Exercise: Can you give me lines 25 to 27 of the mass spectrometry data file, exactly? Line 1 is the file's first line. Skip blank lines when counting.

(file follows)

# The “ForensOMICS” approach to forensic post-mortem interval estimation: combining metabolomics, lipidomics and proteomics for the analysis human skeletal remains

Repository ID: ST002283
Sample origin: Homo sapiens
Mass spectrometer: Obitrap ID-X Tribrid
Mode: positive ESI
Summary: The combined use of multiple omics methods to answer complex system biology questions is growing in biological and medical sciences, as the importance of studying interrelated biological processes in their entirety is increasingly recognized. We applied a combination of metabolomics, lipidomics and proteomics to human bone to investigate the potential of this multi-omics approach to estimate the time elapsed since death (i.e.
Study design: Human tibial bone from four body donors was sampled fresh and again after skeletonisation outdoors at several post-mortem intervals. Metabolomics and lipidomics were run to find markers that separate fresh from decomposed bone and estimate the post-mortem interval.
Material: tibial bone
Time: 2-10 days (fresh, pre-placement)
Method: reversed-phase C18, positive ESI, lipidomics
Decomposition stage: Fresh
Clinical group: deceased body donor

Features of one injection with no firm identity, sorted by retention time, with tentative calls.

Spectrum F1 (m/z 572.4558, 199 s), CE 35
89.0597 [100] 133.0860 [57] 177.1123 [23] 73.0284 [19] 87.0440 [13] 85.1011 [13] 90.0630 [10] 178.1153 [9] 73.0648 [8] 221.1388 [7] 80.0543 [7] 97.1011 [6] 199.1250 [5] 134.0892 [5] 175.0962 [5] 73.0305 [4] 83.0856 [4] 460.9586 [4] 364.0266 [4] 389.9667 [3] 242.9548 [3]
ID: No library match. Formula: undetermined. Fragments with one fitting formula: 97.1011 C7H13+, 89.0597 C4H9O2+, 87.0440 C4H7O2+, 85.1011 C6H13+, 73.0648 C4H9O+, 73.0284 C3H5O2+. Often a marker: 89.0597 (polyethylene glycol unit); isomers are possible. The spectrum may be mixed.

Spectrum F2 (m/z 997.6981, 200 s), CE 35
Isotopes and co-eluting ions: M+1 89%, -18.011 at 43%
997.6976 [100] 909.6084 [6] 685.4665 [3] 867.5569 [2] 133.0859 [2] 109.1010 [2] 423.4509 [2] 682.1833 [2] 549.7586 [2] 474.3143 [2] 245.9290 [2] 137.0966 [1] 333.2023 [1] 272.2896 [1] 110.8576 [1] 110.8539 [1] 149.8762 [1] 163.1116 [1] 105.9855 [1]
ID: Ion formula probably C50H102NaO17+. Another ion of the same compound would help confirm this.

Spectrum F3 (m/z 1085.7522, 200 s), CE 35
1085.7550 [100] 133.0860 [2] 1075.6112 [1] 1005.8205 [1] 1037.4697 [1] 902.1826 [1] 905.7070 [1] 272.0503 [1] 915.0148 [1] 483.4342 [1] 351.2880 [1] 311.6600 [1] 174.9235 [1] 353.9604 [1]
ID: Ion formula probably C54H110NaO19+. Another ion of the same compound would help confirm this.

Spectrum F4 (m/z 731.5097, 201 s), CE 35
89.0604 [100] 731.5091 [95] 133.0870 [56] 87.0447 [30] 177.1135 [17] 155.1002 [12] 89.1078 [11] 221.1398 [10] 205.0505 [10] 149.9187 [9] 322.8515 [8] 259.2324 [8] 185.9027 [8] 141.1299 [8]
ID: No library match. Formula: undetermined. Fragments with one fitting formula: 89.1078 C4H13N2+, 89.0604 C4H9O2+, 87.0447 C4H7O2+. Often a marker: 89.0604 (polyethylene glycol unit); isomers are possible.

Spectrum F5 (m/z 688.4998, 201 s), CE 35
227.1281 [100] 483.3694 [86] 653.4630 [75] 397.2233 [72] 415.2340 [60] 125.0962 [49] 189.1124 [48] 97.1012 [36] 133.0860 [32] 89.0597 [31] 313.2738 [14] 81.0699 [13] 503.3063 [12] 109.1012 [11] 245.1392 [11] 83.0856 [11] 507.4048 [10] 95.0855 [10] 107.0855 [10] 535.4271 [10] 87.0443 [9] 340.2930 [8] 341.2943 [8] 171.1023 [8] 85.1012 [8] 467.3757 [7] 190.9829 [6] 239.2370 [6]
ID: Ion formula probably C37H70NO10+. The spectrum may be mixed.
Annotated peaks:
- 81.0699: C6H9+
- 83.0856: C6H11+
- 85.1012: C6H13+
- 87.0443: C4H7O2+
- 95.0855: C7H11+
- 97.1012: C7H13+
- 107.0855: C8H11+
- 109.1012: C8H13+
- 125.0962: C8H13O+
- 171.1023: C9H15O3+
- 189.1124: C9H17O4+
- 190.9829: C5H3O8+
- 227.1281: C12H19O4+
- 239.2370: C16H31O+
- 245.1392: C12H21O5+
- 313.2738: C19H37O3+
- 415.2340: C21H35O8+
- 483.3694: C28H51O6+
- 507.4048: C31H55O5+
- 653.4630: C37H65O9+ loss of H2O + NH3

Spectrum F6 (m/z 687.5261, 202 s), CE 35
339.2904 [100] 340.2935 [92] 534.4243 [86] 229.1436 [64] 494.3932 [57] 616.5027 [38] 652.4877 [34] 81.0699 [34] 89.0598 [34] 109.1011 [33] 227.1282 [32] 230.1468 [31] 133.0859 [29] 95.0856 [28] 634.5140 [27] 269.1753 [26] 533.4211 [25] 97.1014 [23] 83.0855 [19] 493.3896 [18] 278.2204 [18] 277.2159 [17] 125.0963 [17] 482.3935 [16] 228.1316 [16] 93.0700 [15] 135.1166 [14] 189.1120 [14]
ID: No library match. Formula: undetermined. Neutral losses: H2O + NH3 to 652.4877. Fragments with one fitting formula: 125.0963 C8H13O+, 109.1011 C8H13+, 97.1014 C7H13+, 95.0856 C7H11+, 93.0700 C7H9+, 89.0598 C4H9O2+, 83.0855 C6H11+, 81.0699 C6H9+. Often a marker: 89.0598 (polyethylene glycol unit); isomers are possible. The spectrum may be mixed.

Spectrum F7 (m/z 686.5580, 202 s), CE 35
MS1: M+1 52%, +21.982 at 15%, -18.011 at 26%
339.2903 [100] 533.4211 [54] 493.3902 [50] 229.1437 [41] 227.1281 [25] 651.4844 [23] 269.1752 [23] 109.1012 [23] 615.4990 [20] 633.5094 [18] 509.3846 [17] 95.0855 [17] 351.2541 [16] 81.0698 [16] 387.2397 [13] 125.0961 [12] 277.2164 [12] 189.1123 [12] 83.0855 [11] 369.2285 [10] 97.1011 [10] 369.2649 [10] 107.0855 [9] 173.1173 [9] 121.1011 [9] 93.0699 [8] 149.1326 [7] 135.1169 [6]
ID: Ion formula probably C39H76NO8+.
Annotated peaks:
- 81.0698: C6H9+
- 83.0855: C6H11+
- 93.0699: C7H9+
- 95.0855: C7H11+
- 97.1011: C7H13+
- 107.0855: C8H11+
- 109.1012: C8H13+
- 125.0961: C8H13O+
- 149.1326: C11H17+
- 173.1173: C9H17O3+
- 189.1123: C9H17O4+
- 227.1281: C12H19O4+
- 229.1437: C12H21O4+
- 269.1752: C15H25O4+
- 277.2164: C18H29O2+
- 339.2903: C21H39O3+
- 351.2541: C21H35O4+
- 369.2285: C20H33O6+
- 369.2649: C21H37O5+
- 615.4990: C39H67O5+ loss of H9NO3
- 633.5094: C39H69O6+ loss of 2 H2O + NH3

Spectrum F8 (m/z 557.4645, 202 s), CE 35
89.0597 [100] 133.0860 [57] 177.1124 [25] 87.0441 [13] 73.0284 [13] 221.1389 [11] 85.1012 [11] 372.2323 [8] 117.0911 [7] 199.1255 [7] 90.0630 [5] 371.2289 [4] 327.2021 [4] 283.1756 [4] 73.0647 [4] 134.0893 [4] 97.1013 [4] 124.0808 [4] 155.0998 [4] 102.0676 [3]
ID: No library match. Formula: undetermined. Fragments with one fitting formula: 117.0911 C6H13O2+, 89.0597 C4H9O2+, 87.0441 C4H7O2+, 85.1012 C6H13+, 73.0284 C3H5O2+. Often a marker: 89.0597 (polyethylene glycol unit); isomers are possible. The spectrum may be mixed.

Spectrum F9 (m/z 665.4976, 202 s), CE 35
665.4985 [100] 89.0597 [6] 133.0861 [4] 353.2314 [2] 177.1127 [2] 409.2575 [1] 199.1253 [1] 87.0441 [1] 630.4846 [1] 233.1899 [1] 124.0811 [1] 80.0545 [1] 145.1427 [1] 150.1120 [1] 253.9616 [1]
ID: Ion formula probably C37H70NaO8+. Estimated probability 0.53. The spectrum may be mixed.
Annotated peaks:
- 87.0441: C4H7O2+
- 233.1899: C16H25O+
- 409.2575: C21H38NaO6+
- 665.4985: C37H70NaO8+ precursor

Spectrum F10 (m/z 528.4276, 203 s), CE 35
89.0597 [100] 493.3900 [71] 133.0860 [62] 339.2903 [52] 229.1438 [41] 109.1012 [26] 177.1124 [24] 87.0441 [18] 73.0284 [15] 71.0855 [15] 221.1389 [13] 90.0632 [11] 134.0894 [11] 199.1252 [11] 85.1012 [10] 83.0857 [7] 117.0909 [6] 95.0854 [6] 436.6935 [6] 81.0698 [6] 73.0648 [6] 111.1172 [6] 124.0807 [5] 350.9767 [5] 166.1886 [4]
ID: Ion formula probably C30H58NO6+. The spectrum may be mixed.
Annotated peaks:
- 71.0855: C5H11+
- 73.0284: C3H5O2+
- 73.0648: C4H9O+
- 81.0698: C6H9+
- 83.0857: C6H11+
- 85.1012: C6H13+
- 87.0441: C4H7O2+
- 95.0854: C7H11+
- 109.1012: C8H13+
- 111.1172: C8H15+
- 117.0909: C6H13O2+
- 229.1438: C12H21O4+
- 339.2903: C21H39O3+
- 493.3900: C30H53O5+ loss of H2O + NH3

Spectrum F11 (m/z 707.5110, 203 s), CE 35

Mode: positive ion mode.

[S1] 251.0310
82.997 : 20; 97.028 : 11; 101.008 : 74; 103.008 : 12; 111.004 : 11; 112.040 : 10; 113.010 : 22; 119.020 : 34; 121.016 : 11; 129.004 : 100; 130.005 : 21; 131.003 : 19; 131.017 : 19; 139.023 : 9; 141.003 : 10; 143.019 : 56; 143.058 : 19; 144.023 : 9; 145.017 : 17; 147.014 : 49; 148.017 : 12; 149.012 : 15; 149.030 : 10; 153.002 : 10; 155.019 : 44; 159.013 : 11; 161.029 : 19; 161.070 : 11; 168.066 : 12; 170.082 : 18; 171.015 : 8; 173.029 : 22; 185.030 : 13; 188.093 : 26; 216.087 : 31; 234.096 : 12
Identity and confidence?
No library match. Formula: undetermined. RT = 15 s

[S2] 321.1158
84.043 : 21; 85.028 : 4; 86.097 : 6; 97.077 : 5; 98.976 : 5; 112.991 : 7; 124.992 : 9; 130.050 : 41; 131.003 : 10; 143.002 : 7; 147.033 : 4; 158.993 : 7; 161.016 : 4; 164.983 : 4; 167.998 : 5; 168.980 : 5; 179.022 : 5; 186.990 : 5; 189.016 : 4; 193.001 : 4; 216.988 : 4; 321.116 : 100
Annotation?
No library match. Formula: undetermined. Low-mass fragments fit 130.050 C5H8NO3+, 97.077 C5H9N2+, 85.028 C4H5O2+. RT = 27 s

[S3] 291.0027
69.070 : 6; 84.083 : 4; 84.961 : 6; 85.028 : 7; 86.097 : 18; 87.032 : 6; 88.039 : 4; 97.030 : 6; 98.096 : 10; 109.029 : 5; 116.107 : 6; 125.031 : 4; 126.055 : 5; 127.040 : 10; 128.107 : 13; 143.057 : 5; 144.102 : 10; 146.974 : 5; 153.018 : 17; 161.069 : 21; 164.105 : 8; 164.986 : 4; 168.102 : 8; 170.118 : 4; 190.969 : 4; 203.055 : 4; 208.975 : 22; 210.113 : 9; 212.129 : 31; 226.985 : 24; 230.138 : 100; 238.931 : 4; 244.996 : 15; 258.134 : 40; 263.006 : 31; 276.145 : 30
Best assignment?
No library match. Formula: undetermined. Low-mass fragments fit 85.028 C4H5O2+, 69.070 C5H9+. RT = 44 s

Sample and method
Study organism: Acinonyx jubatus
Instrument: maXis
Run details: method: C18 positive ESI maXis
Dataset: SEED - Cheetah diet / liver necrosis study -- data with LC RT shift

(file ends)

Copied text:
89.0604 [100] 731.5091 [95] 133.0870 [56] 87.0447 [30] 177.1135 [17] 155.1002 [12] 89.1078 [11] 221.1398 [10] 205.0505 [10] 149.9187 [9] 322.8515 [8] 259.2324 [8] 185.9027 [8] 141.1299 [8]
ID: No library match. Formula: undetermined. Fragments with one fitting formula: 89.1078 C4H13N2+, 89.0604 C4H9O2+, 87.0447 C4H7O2+. Often a marker: 89.0604 (polyethylene glycol unit); isomers are possible.

Spectrum F5 (m/z 688.4998, 201 s), CE 35